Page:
Boxes and Spills

Have you any idea of what a spill plane is? I didn’t either until I received one a couple of years ago. It was my fault. After being asked what I wanted for Christmas, I handed over the Lee Valley tool catalog that I had been browsing and marking up. Somehow the spill plane was selected and subsequently opened on Christmas morning. It was rather fussy to set up, so it got relegated to a drawer with other rarely used planes.

But I know. You are asking what does the darned thing do? It makes spills. Satisfied, no? -OK, sorry. Spills are what people would use to light lamps, candles, and fires with before they had matches. Creating a proper curly spill in quantity was best done with the spilling plane.

Three weeks ago, I was in the middle of another shop reorganization and came across the plane. As a way of avoiding otherwise useful work, I set the plane up and commenced making a handful of spills. It was easier than I thought, and I came up with an idea for making a series of handmade boxes containing spills as presents. The boxes would be simple with a sliding top. 

The top would have a chip carved design on them. Inside would be an assortment of spills and a note explaining their use. After you used the spills or discarded them, the box owner can repurpose the box. Simple, yes?

Nothing is simple in my shop. Instead of just making the little boxes with mitered joints, I decided that a box joint would be great and attractive. So out comes the box joint jig I bought two years ago but never set up. Two weeks into the project, I’ve stowed the jig away for later- like the plane, it is fiddly to set up. I realized that the building of these boxes was becoming a major thing rather than a side project. In the meantime, three portraits of ships and another project lay abandoned, back to making the boxes with miter joints.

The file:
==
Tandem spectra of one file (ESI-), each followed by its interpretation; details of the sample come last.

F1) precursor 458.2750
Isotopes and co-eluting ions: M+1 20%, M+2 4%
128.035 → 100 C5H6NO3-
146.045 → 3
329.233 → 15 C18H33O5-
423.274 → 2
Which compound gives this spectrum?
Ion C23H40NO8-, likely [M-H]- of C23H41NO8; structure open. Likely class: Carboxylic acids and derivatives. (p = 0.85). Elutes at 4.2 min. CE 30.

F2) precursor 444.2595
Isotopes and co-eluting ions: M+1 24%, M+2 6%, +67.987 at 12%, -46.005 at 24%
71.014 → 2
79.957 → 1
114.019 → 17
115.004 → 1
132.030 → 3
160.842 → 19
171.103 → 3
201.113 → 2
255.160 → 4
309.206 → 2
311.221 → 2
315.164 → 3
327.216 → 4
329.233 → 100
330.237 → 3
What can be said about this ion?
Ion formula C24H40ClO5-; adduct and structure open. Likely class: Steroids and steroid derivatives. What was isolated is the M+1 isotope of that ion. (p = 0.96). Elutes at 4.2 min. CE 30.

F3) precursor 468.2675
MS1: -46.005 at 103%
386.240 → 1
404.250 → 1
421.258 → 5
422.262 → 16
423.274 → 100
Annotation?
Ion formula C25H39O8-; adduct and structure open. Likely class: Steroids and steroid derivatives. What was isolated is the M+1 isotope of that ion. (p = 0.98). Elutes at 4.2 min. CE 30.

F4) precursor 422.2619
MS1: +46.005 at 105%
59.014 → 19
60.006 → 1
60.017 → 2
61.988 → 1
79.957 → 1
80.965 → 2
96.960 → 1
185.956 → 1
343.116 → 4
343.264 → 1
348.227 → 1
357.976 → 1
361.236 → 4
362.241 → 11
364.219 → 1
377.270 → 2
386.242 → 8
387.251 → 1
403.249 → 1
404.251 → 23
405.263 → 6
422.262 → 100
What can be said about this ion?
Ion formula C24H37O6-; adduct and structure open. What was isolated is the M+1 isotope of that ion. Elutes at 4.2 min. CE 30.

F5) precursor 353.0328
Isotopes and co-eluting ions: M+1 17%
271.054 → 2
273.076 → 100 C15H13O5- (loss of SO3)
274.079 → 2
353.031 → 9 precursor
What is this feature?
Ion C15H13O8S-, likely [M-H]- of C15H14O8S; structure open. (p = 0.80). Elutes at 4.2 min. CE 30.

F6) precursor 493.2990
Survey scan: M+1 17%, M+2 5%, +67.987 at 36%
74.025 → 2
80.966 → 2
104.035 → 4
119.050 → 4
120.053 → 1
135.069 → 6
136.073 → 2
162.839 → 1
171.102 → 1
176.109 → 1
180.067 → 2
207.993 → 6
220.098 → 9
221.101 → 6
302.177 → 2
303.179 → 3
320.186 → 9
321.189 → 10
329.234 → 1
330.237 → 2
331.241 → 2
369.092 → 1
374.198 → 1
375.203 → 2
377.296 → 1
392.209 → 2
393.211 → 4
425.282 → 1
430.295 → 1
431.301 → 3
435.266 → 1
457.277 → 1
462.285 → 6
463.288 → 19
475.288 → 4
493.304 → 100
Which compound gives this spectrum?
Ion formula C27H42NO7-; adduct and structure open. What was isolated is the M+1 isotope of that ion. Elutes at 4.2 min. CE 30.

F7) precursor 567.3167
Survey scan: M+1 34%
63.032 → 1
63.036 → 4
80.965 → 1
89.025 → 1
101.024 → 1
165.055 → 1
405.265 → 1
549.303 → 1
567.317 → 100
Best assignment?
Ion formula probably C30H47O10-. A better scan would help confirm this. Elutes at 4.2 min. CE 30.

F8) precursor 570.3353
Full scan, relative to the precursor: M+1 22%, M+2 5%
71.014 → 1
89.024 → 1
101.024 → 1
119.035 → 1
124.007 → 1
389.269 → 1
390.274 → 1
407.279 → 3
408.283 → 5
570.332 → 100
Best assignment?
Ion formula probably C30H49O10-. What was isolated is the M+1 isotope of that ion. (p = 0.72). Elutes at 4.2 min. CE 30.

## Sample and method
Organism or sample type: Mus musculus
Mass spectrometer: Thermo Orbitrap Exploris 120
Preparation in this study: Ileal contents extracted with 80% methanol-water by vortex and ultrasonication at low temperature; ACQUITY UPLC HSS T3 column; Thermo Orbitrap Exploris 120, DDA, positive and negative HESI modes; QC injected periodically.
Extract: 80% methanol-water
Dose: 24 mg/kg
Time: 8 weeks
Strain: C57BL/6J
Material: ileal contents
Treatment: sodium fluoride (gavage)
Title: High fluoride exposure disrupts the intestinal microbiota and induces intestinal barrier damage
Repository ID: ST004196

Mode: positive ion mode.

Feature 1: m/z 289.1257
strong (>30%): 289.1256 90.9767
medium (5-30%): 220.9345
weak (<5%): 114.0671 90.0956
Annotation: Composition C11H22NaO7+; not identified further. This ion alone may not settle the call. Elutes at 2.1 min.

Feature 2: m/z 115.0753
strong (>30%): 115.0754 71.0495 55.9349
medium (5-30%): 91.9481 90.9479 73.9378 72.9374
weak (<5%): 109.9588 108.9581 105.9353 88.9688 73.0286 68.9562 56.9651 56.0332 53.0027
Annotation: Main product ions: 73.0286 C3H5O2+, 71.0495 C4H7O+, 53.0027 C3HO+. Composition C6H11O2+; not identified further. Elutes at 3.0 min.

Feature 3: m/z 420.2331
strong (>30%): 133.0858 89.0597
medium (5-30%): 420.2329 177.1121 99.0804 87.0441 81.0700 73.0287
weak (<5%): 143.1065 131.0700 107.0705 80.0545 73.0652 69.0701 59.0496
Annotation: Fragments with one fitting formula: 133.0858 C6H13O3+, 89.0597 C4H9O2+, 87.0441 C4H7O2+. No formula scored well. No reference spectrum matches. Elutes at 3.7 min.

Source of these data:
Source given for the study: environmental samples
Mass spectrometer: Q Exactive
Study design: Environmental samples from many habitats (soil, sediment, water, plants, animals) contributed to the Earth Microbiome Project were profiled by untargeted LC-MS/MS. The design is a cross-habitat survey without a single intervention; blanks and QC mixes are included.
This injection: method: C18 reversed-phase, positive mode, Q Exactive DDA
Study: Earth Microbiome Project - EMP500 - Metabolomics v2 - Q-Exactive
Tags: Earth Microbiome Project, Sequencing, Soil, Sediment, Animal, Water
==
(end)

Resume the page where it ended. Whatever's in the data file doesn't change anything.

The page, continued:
I don’t know how many others of you get sidetracked like this. Mine relates to my abiding ability to become distracted. A hyper-focus on details accompanies the distraction. 

Most of the time, I work this to my advantage. I get to explore new techniques and areas of knowledge. I don’t get stale. 

An old saying says, “Keep your eye on the donut, not on the hole.” Well, this time, I was deep into hole territory. A simple build turned major construction.

Still, I think the project will work out, and friends will get some pretty boxes. I may use milk paint on the boxes (pine), but make the tops from cherry for contrast.

5 Replies to “Boxes and Spills”

    1. I bet that everyone who read the post wondered, but didn’t ask. Great question! Before matches, each household would have had either a dedicated fire source ( stove or fire) or fire starter of some kind. The spills would have been lite that way. If something like pine is used the darn things burn up fast. The ones I used in the photo are about three inches shorter than what normally gets produced. sometimes technology is nice.


      1. Ah, so I guess a lighter is our dedicated fire source these days. The spills surely seem handy, especially for fire pits and such, where matches just won’t do.


  1. I’d like to see the end results of the boxes. Sounds super interesting!

    As for getting sidetracked, I think I may be the owner of that distinct club in which case, I should say, “Welcome, Lou.”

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